The federal government’s $1.7 billion 2020 Cyber Security Strategy document lacked the kind of strong organising principle to adequately address the cyber challenges of the less secure world, according to ANU Cyber Institute chief executive Lesley Seebeck.
The strategy will need a significant structural re-working if Australia is to meet the challenge of a post-COVID world described by the Prime Minister Scott Morrison as “poorer, more dangerous and more disorderly.”
Home Affairs had produced a cybersecurity document that was admirably broad – from the personal cyber issues to creating economic advantage through cyber to national security cyber issues.
But it did not reflect the multi-dimensional complexities of cyber issues and all of inter-related and overlapping parts of the economic and social systems that must be secured.
In this podcast interview with InnovationAus’ Commercial Disco, Prof Seebeck argues the case for a “user-centered design version” of the document – one that will grab the attention and earn the attention of citizens and businesses.
Prof Seebeck, who is a professor in the practice of cybersecurity – and also a member of the government’s Naval Shipbuilding Advisory Board – says despite the breadth of discussion, the document does not reflect just how embedded information systems are across the economy, government and the individual lives of its citizens.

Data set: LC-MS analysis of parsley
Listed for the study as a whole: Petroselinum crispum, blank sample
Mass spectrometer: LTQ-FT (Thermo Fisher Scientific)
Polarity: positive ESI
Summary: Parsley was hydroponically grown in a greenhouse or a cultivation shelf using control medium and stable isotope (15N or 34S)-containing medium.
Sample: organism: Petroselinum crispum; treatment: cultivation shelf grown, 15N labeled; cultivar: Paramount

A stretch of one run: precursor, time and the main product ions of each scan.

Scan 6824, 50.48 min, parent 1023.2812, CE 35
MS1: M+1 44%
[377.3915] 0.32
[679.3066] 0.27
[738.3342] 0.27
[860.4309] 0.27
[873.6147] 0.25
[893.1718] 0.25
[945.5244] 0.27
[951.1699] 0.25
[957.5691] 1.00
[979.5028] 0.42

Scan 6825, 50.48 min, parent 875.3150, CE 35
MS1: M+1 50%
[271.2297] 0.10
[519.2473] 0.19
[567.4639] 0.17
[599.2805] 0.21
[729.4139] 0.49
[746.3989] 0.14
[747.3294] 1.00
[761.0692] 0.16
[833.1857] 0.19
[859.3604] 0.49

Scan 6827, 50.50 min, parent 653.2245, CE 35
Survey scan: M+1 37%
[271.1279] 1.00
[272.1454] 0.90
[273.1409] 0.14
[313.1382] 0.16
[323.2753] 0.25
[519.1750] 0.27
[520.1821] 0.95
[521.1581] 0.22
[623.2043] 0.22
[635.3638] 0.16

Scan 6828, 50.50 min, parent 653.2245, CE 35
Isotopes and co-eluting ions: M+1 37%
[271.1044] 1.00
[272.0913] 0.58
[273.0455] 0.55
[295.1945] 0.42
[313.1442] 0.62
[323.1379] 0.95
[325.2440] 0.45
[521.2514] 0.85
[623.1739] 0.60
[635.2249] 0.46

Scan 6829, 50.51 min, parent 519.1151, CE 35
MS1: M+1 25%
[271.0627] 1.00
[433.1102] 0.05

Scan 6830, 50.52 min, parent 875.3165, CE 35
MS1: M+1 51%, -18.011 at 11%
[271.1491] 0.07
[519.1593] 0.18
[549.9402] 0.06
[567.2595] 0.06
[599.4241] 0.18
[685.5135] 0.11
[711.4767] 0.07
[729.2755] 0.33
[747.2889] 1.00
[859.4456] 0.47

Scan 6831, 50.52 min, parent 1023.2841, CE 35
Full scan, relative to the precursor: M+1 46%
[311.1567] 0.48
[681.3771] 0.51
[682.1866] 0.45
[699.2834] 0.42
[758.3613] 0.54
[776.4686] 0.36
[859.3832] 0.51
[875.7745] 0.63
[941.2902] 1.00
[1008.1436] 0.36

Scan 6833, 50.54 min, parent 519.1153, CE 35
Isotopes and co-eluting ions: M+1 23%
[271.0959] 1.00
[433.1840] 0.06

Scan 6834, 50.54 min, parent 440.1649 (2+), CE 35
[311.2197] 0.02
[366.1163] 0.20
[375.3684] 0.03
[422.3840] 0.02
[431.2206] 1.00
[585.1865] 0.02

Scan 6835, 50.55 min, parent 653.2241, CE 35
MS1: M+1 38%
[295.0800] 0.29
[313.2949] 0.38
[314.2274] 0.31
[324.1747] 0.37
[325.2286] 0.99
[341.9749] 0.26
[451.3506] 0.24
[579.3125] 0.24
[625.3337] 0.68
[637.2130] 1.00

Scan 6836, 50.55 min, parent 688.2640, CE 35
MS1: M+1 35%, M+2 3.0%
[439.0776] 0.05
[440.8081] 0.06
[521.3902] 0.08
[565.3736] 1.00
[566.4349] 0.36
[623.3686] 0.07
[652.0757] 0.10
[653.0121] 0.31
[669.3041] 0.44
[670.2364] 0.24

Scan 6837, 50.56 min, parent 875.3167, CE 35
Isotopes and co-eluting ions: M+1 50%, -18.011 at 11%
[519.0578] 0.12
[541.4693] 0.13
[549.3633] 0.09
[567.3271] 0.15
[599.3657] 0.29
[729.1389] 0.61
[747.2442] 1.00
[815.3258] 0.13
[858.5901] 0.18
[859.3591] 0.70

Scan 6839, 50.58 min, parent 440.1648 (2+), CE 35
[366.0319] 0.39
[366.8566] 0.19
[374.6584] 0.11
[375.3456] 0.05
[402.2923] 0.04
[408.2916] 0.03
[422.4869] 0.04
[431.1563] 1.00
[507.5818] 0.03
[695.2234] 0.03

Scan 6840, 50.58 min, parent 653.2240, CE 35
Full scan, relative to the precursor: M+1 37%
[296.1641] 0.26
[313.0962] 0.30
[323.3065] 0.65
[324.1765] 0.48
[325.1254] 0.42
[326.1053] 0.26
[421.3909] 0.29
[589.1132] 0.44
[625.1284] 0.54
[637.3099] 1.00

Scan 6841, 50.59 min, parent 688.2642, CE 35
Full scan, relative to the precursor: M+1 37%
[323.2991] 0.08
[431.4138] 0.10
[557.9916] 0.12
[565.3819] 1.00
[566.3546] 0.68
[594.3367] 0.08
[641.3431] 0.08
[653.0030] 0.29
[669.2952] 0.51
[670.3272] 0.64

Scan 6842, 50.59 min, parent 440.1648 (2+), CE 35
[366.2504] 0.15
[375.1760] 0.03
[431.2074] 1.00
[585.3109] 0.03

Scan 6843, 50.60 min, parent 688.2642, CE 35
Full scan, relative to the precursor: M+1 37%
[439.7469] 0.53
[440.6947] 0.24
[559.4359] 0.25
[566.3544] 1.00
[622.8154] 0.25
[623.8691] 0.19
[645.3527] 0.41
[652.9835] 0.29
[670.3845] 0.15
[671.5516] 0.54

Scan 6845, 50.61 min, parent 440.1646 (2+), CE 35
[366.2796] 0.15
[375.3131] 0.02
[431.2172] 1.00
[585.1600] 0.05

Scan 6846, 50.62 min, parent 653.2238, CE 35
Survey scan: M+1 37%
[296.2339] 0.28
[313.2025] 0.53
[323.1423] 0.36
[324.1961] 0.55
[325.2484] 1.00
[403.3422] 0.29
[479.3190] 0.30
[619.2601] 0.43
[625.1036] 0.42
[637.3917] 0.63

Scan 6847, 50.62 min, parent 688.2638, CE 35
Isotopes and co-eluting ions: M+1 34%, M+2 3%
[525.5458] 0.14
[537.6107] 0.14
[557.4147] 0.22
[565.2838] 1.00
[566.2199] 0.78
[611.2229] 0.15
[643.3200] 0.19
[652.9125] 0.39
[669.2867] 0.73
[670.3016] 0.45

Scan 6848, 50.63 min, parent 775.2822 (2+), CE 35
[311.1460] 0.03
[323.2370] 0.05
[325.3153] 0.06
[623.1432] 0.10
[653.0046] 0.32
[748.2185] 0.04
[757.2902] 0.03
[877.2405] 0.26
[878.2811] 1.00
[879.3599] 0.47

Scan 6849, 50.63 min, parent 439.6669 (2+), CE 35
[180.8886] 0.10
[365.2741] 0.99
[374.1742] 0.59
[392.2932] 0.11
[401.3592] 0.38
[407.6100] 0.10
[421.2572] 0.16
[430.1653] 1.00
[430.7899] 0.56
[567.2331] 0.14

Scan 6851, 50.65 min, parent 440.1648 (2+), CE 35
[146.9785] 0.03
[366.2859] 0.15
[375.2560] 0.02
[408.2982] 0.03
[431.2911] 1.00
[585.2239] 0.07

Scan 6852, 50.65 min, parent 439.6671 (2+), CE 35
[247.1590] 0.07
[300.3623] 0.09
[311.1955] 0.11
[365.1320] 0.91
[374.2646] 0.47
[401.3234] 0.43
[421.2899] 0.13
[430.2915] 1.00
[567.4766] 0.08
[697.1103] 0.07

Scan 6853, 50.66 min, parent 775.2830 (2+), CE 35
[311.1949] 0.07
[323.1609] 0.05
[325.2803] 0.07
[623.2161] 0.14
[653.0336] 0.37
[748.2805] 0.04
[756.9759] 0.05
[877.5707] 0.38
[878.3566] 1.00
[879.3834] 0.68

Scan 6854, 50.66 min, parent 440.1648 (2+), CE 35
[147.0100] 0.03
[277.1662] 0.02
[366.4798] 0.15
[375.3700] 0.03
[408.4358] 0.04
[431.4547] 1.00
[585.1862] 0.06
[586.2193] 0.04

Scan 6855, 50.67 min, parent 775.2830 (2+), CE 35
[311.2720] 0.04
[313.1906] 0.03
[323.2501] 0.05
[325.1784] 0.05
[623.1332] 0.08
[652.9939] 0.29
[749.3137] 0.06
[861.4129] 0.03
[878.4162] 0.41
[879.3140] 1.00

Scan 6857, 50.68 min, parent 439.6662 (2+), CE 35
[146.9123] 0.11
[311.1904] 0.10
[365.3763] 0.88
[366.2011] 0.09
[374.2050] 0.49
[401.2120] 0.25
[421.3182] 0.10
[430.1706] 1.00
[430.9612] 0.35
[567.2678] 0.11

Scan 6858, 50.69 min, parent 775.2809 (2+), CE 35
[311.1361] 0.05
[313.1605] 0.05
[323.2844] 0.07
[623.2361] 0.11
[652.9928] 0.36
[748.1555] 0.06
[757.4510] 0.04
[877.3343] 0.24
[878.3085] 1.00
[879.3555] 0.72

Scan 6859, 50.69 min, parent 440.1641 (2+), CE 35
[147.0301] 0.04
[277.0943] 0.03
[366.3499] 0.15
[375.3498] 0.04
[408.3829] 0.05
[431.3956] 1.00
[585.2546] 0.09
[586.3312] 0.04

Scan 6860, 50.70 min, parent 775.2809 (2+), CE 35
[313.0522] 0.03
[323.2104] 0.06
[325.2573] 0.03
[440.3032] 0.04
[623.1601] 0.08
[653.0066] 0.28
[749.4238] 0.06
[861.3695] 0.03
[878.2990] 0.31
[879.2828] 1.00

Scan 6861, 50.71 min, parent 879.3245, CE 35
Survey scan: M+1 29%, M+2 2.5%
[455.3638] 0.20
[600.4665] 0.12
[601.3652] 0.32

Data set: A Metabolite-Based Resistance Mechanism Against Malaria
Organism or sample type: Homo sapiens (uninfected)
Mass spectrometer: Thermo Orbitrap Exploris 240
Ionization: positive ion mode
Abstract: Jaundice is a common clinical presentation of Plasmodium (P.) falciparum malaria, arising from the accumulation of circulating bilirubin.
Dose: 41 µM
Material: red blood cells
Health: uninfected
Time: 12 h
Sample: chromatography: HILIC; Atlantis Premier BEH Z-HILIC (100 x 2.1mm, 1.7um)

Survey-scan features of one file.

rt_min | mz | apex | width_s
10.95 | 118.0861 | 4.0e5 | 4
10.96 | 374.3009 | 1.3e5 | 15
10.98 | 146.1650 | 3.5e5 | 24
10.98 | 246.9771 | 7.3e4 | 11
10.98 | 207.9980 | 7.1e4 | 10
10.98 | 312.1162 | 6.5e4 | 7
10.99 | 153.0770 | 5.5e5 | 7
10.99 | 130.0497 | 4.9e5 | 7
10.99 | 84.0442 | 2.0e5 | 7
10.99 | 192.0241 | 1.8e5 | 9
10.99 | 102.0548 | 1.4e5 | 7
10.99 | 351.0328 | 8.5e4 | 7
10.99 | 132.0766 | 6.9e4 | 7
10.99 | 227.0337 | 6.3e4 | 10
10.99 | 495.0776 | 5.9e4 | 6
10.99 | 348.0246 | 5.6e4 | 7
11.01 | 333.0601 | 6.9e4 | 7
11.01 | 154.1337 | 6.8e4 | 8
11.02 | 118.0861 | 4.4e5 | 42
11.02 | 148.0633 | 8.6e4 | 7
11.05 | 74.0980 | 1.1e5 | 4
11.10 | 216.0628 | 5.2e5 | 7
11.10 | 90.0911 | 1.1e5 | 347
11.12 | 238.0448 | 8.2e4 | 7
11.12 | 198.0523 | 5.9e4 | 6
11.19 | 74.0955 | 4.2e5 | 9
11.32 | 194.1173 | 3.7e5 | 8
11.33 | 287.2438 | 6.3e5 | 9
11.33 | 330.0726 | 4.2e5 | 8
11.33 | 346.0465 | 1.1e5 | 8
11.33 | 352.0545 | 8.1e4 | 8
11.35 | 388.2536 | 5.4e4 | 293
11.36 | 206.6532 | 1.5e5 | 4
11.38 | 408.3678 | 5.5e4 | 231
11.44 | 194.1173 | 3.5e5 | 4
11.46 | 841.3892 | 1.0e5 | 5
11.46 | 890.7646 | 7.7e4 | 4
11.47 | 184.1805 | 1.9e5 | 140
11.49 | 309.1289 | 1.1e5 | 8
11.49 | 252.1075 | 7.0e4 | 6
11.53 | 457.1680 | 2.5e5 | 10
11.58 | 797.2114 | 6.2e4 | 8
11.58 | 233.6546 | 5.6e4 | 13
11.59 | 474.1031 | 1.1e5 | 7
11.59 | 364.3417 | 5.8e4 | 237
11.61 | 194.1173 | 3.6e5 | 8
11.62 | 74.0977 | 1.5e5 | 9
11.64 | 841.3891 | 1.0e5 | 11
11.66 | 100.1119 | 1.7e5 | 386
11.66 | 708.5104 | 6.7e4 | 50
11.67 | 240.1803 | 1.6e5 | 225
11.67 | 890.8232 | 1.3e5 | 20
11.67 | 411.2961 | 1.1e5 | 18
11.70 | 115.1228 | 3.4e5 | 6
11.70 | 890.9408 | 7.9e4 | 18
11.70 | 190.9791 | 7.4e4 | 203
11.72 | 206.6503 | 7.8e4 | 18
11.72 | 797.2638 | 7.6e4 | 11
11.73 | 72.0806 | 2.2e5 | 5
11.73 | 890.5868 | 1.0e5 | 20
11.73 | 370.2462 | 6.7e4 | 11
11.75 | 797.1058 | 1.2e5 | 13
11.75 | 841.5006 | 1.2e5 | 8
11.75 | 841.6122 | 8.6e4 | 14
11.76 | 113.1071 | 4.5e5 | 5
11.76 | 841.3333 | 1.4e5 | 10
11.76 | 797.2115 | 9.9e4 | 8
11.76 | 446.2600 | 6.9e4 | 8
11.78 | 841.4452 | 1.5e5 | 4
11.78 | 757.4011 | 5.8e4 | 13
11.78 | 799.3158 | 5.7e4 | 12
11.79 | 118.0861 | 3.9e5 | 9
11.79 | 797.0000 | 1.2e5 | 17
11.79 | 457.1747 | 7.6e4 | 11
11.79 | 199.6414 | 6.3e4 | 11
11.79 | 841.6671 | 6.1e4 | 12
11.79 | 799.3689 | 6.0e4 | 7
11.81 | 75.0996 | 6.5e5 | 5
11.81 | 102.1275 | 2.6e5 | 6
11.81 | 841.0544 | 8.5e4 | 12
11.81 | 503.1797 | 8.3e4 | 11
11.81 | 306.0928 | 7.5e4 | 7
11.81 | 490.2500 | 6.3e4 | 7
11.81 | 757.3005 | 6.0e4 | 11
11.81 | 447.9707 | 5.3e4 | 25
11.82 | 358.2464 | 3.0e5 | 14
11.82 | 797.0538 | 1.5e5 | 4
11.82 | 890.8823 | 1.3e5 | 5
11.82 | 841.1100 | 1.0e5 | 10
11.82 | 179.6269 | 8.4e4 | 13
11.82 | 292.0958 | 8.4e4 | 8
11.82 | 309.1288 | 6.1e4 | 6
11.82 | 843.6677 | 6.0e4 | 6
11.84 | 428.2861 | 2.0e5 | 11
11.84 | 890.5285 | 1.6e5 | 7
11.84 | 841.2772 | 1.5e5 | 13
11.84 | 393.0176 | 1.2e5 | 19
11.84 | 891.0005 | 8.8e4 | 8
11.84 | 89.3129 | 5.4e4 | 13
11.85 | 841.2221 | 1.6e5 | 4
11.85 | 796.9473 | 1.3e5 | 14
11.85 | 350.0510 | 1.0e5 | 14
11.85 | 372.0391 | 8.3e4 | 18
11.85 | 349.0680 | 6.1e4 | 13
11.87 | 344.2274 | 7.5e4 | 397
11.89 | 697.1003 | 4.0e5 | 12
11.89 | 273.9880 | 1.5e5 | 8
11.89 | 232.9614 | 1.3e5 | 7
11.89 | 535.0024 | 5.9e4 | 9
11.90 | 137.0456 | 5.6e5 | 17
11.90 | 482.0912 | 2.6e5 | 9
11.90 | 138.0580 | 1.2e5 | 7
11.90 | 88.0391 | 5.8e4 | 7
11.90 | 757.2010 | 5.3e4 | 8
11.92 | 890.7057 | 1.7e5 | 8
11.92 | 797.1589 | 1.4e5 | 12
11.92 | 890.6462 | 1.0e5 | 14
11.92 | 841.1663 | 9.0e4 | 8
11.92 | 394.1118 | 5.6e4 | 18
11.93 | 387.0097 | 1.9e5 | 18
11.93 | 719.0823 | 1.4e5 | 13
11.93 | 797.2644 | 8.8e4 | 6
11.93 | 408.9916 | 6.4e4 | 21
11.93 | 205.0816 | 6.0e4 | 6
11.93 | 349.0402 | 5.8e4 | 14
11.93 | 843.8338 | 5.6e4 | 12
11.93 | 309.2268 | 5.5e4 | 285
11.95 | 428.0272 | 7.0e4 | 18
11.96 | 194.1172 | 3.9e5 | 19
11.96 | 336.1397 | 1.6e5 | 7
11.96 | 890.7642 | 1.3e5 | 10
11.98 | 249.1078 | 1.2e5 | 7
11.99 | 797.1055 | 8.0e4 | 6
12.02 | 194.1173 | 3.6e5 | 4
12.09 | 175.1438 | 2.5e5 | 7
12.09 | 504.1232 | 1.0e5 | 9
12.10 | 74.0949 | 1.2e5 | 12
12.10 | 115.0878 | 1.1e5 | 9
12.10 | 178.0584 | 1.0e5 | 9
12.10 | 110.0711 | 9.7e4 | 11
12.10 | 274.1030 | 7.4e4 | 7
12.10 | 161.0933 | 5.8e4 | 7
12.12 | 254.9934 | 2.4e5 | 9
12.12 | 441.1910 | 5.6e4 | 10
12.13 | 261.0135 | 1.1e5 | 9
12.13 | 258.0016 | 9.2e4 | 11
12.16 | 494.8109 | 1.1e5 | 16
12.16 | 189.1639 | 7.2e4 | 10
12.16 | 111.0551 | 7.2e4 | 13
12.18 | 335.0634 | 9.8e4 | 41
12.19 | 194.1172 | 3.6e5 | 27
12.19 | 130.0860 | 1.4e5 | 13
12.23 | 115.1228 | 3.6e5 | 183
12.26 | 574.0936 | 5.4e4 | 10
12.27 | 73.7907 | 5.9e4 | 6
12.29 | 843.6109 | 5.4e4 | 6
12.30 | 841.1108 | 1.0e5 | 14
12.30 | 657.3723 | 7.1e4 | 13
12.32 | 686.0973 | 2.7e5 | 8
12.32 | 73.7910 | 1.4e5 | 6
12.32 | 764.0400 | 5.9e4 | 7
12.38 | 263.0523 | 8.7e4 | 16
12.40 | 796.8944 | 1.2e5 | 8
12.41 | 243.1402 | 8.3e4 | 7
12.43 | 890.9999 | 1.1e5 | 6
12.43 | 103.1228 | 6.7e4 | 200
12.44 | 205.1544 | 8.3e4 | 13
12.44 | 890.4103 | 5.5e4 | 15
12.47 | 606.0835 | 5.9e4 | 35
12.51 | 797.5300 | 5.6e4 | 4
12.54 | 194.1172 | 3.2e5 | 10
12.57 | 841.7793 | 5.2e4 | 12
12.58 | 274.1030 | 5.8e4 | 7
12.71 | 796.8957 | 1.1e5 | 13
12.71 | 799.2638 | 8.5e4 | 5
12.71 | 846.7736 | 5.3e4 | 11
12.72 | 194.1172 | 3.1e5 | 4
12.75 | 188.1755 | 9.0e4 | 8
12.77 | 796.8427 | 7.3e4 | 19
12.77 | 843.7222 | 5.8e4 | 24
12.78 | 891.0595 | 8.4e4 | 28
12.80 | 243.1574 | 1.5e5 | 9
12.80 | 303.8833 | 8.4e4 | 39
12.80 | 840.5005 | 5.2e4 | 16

This is not well understood by “the citizens on the street, and I don’t think its really been grasped by the various different levels of government.”
“Because there is not an organising principle in that document and because there is no vision of the future except that ‘it’s getting bad’ – and we already knew that – this document really struggles,” Prof Seebeck said.
“We are relying more and more on the internet [and] the pressure is growing. The Prime Minister has already flagged the fact that we are heading for a darker, poorer world, and so those [cyber] resources are likely to be less available,” she said.
Cybersecurity “is going to be harder, and frankly I do not believe this document is going to … ensure protection. You need to have an organising principle.”
“Home Affairs has gone for breadth. They have tried to cover off everything. But because cyber cybersecurity is so multidimensional, there isn’t a prioritization mechanism. Once you have got the big picture of what you want the future to look like for the country – the organising principle – then you are able to set priorities and allocate resources,” Prof Seebeck said.
“And that will give you a coherent strategy, which you can then roll out,” she said. “It’s fully understandable that they were trying to cover off as many things as they did, but it’s a bit of a grab-bag as a result.
“What you need there is a conceptual structure that gives it some shape and form. That’s what’s missing.”
The cybersecurity strategy includes deep and difficult policy issues that need to be tackled – everything from sovereignty to industry policy to skills development and building out an ecosystem, and targeted R&D .
And there was enormous work to be done in understanding the international environment and formulating ways to work together with “fellow democracies” to stabilise and secure the internet.
“There is a lot of policy work and strategy work that needs to get done. Now that’s not going to be done just by doing some community consultations,” Prof Seebeck said.
“This is hard work. This is where you need serious intellectual grunt.”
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